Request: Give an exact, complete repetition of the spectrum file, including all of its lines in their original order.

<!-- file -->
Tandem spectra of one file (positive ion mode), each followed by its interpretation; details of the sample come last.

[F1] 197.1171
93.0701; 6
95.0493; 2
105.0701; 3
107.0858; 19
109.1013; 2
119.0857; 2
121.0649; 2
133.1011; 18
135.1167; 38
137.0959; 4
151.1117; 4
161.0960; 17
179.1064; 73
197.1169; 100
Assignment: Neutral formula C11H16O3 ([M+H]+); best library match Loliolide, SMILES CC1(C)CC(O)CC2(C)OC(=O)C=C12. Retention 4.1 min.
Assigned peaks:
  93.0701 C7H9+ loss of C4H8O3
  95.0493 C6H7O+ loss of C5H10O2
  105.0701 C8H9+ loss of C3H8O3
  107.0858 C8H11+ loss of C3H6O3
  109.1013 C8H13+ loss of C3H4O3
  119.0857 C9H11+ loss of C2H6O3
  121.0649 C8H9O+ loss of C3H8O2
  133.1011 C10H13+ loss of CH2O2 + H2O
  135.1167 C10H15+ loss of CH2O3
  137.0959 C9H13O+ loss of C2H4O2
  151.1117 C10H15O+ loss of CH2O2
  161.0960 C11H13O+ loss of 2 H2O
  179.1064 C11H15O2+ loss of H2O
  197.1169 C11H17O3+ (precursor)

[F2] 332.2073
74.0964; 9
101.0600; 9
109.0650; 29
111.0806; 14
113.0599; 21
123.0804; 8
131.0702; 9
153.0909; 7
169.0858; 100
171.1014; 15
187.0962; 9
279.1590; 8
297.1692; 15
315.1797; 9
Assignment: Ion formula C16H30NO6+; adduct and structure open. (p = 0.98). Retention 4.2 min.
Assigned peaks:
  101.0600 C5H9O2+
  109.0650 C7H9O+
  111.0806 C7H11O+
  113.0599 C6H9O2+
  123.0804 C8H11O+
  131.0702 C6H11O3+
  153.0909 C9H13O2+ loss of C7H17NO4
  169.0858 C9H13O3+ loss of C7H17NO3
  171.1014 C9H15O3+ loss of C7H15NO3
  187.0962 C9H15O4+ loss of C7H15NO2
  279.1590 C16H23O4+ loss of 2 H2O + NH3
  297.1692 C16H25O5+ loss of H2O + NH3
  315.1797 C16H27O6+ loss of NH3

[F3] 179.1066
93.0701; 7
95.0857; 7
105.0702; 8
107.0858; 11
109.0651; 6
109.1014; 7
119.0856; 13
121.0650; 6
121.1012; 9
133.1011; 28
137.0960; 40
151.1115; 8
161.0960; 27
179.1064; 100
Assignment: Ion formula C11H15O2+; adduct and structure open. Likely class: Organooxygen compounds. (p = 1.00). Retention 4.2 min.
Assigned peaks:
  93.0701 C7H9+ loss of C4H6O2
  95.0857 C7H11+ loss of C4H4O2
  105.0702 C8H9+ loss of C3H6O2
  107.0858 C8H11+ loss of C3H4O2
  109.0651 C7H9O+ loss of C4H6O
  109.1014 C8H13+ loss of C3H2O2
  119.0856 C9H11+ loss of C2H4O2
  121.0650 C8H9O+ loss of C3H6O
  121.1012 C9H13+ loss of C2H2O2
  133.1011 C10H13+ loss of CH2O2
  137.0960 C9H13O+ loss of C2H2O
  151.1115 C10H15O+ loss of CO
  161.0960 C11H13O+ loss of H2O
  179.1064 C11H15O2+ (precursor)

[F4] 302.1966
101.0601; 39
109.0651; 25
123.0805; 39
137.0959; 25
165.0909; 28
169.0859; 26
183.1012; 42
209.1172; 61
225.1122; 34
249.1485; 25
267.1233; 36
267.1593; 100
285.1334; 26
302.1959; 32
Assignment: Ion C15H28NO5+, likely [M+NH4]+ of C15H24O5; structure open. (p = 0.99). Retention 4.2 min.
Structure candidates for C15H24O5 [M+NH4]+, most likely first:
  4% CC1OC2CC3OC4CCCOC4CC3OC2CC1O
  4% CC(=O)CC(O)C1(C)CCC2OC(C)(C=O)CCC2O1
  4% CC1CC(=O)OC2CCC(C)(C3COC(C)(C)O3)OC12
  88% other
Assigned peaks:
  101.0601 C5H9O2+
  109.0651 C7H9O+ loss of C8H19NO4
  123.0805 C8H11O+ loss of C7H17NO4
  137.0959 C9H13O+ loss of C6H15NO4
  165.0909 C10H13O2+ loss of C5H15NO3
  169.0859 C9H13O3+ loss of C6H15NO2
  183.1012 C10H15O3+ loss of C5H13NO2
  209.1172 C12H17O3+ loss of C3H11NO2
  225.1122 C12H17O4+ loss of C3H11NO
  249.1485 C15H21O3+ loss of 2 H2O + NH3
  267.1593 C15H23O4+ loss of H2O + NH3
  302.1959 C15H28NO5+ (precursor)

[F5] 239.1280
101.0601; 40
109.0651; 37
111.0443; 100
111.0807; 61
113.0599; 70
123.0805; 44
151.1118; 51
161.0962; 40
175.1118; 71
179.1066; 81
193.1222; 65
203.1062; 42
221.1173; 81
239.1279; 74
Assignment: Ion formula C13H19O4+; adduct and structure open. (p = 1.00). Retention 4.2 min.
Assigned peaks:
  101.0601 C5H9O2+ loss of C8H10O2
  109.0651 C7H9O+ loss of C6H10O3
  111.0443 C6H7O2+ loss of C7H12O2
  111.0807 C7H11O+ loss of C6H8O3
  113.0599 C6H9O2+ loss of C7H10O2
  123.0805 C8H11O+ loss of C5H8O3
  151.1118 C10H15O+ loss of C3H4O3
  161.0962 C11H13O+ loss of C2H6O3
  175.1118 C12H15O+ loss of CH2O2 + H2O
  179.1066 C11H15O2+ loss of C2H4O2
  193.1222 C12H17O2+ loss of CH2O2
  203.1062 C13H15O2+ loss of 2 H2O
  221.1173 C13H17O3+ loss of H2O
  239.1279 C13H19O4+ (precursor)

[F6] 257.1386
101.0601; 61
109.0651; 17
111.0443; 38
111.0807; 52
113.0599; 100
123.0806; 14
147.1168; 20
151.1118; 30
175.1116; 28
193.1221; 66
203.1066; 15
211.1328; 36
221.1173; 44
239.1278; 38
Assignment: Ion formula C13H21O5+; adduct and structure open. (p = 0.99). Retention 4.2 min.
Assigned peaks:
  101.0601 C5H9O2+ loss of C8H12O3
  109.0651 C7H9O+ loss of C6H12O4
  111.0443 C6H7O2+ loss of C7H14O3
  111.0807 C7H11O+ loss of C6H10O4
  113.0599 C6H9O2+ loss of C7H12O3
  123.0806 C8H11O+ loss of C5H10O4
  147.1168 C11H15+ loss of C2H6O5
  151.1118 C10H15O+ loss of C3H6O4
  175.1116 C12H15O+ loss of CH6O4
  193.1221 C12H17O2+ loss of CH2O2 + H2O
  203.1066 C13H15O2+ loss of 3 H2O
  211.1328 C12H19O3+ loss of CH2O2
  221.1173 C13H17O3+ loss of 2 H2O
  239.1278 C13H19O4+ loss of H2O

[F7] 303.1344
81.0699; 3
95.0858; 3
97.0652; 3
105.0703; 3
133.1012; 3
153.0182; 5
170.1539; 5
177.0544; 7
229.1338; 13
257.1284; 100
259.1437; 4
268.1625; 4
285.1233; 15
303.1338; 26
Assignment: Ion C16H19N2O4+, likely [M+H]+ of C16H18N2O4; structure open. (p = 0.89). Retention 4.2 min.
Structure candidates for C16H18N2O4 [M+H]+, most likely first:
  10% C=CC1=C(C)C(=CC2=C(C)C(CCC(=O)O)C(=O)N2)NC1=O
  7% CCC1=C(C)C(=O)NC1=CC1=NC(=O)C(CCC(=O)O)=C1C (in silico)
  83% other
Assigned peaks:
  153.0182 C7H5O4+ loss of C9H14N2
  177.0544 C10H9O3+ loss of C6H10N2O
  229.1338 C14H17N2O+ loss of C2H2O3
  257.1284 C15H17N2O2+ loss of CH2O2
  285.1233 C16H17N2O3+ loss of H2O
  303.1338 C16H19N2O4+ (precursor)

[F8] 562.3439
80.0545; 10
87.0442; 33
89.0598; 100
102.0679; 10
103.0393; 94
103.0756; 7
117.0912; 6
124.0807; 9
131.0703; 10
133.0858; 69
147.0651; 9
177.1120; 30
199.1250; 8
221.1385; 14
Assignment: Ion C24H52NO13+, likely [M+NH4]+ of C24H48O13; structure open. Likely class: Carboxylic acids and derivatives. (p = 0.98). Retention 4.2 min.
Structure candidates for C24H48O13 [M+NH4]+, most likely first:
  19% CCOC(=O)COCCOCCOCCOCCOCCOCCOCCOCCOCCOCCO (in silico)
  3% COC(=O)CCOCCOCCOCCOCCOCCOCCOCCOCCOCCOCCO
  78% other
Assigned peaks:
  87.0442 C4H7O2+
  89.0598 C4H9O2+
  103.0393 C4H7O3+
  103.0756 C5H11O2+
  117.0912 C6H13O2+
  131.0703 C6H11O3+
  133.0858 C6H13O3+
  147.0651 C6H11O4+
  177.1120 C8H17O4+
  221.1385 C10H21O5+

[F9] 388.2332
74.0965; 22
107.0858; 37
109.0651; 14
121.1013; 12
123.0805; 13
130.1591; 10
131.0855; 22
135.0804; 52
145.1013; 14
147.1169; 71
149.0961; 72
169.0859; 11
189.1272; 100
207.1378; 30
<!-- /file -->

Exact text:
Tandem spectra of one file (positive ion mode), each followed by its interpretation; details of the sample come last.

[F1] 197.1171
93.0701; 6
95.0493; 2
105.0701; 3
107.0858; 19
109.1013; 2
119.0857; 2
121.0649; 2
133.1011; 18
135.1167; 38
137.0959; 4
151.1117; 4
161.0960; 17
179.1064; 73
197.1169; 100
Assignment: Neutral formula C11H16O3 ([M+H]+); best library match Loliolide, SMILES CC1(C)CC(O)CC2(C)OC(=O)C=C12. Retention 4.1 min.
Assigned peaks:
  93.0701 C7H9+ loss of C4H8O3
  95.0493 C6H7O+ loss of C5H10O2
  105.0701 C8H9+ loss of C3H8O3
  107.0858 C8H11+ loss of C3H6O3
  109.1013 C8H13+ loss of C3H4O3
  119.0857 C9H11+ loss of C2H6O3
  121.0649 C8H9O+ loss of C3H8O2
  133.1011 C10H13+ loss of CH2O2 + H2O
  135.1167 C10H15+ loss of CH2O3
  137.0959 C9H13O+ loss of C2H4O2
  151.1117 C10H15O+ loss of CH2O2
  161.0960 C11H13O+ loss of 2 H2O
  179.1064 C11H15O2+ loss of H2O
  197.1169 C11H17O3+ (precursor)

[F2] 332.2073
74.0964; 9
101.0600; 9
109.0650; 29
111.0806; 14
113.0599; 21
123.0804; 8
131.0702; 9
153.0909; 7
169.0858; 100
171.1014; 15
187.0962; 9
279.1590; 8
297.1692; 15
315.1797; 9
Assignment: Ion formula C16H30NO6+; adduct and structure open. (p = 0.98). Retention 4.2 min.
Assigned peaks:
  101.0600 C5H9O2+
  109.0650 C7H9O+
  111.0806 C7H11O+
  113.0599 C6H9O2+
  123.0804 C8H11O+
  131.0702 C6H11O3+
  153.0909 C9H13O2+ loss of C7H17NO4
  169.0858 C9H13O3+ loss of C7H17NO3
  171.1014 C9H15O3+ loss of C7H15NO3
  187.0962 C9H15O4+ loss of C7H15NO2
  279.1590 C16H23O4+ loss of 2 H2O + NH3
  297.1692 C16H25O5+ loss of H2O + NH3
  315.1797 C16H27O6+ loss of NH3

[F3] 179.1066
93.0701; 7
95.0857; 7
105.0702; 8
107.0858; 11
109.0651; 6
109.1014; 7
119.0856; 13
121.0650; 6
121.1012; 9
133.1011; 28
137.0960; 40
151.1115; 8
161.0960; 27
179.1064; 100
Assignment: Ion formula C11H15O2+; adduct and structure open. Likely class: Organooxygen compounds. (p = 1.00). Retention 4.2 min.
Assigned peaks:
  93.0701 C7H9+ loss of C4H6O2
  95.0857 C7H11+ loss of C4H4O2
  105.0702 C8H9+ loss of C3H6O2
  107.0858 C8H11+ loss of C3H4O2
  109.0651 C7H9O+ loss of C4H6O
  109.1014 C8H13+ loss of C3H2O2
  119.0856 C9H11+ loss of C2H4O2
  121.0650 C8H9O+ loss of C3H6O
  121.1012 C9H13+ loss of C2H2O2
  133.1011 C10H13+ loss of CH2O2
  137.0960 C9H13O+ loss of C2H2O
  151.1115 C10H15O+ loss of CO
  161.0960 C11H13O+ loss of H2O
  179.1064 C11H15O2+ (precursor)

[F4] 302.1966
101.0601; 39
109.0651; 25
123.0805; 39
137.0959; 25
165.0909; 28
169.0859; 26
183.1012; 42
209.1172; 61
225.1122; 34
249.1485; 25
267.1233; 36
267.1593; 100
285.1334; 26
302.1959; 32
Assignment: Ion C15H28NO5+, likely [M+NH4]+ of C15H24O5; structure open. (p = 0.99). Retention 4.2 min.
Structure candidates for C15H24O5 [M+NH4]+, most likely first:
  4% CC1OC2CC3OC4CCCOC4CC3OC2CC1O
  4% CC(=O)CC(O)C1(C)CCC2OC(C)(C=O)CCC2O1
  4% CC1CC(=O)OC2CCC(C)(C3COC(C)(C)O3)OC12
  88% other
Assigned peaks:
  101.0601 C5H9O2+
  109.0651 C7H9O+ loss of C8H19NO4
  123.0805 C8H11O+ loss of C7H17NO4
  137.0959 C9H13O+ loss of C6H15NO4
  165.0909 C10H13O2+ loss of C5H15NO3
  169.0859 C9H13O3+ loss of C6H15NO2
  183.1012 C10H15O3+ loss of C5H13NO2
  209.1172 C12H17O3+ loss of C3H11NO2
  225.1122 C12H17O4+ loss of C3H11NO
  249.1485 C15H21O3+ loss of 2 H2O + NH3
  267.1593 C15H23O4+ loss of H2O + NH3
  302.1959 C15H28NO5+ (precursor)

[F5] 239.1280
101.0601; 40
109.0651; 37
111.0443; 100
111.0807; 61
113.0599; 70
123.0805; 44
151.1118; 51
161.0962; 40
175.1118; 71
179.1066; 81
193.1222; 65
203.1062; 42
221.1173; 81
239.1279; 74
Assignment: Ion formula C13H19O4+; adduct and structure open. (p = 1.00). Retention 4.2 min.
Assigned peaks:
  101.0601 C5H9O2+ loss of C8H10O2
  109.0651 C7H9O+ loss of C6H10O3
  111.0443 C6H7O2+ loss of C7H12O2
  111.0807 C7H11O+ loss of C6H8O3
  113.0599 C6H9O2+ loss of C7H10O2
  123.0805 C8H11O+ loss of C5H8O3
  151.1118 C10H15O+ loss of C3H4O3
  161.0962 C11H13O+ loss of C2H6O3
  175.1118 C12H15O+ loss of CH2O2 + H2O
  179.1066 C11H15O2+ loss of C2H4O2
  193.1222 C12H17O2+ loss of CH2O2
  203.1062 C13H15O2+ loss of 2 H2O
  221.1173 C13H17O3+ loss of H2O
  239.1279 C13H19O4+ (precursor)

[F6] 257.1386
101.0601; 61
109.0651; 17
111.0443; 38
111.0807; 52
113.0599; 100
123.0806; 14
147.1168; 20
151.1118; 30
175.1116; 28
193.1221; 66
203.1066; 15
211.1328; 36
221.1173; 44
239.1278; 38
Assignment: Ion formula C13H21O5+; adduct and structure open. (p = 0.99). Retention 4.2 min.
Assigned peaks:
  101.0601 C5H9O2+ loss of C8H12O3
  109.0651 C7H9O+ loss of C6H12O4
  111.0443 C6H7O2+ loss of C7H14O3
  111.0807 C7H11O+ loss of C6H10O4
  113.0599 C6H9O2+ loss of C7H12O3
  123.0806 C8H11O+ loss of C5H10O4
  147.1168 C11H15+ loss of C2H6O5
  151.1118 C10H15O+ loss of C3H6O4
  175.1116 C12H15O+ loss of CH6O4
  193.1221 C12H17O2+ loss of CH2O2 + H2O
  203.1066 C13H15O2+ loss of 3 H2O
  211.1328 C12H19O3+ loss of CH2O2
  221.1173 C13H17O3+ loss of 2 H2O
  239.1278 C13H19O4+ loss of H2O

[F7] 303.1344
81.0699; 3
95.0858; 3
97.0652; 3
105.0703; 3
133.1012; 3
153.0182; 5
170.1539; 5
177.0544; 7
229.1338; 13
257.1284; 100
259.1437; 4
268.1625; 4
285.1233; 15
303.1338; 26
Assignment: Ion C16H19N2O4+, likely [M+H]+ of C16H18N2O4; structure open. (p = 0.89). Retention 4.2 min.
Structure candidates for C16H18N2O4 [M+H]+, most likely first:
  10% C=CC1=C(C)C(=CC2=C(C)C(CCC(=O)O)C(=O)N2)NC1=O
  7% CCC1=C(C)C(=O)NC1=CC1=NC(=O)C(CCC(=O)O)=C1C (in silico)
  83% other
Assigned peaks:
  153.0182 C7H5O4+ loss of C9H14N2
  177.0544 C10H9O3+ loss of C6H10N2O
  229.1338 C14H17N2O+ loss of C2H2O3
  257.1284 C15H17N2O2+ loss of CH2O2
  285.1233 C16H17N2O3+ loss of H2O
  303.1338 C16H19N2O4+ (precursor)

[F8] 562.3439
80.0545; 10
87.0442; 33
89.0598; 100
102.0679; 10
103.0393; 94
103.0756; 7
117.0912; 6
124.0807; 9
131.0703; 10
133.0858; 69
147.0651; 9
177.1120; 30
199.1250; 8
221.1385; 14
Assignment: Ion C24H52NO13+, likely [M+NH4]+ of C24H48O13; structure open. Likely class: Carboxylic acids and derivatives. (p = 0.98). Retention 4.2 min.
Structure candidates for C24H48O13 [M+NH4]+, most likely first:
  19% CCOC(=O)COCCOCCOCCOCCOCCOCCOCCOCCOCCOCCO (in silico)
  3% COC(=O)CCOCCOCCOCCOCCOCCOCCOCCOCCOCCOCCO
  78% other
Assigned peaks:
  87.0442 C4H7O2+
  89.0598 C4H9O2+
  103.0393 C4H7O3+
  103.0756 C5H11O2+
  117.0912 C6H13O2+
  131.0703 C6H11O3+
  133.0858 C6H13O3+
  147.0651 C6H11O4+
  177.1120 C8H17O4+
  221.1385 C10H21O5+

[F9] 388.2332
74.0965; 22
107.0858; 37
109.0651; 14
121.1013; 12
123.0805; 13
130.1591; 10
131.0855; 22
135.0804; 52
145.1013; 14
147.1169; 71
149.0961; 72
169.0859; 11
189.1272; 100
207.1378; 30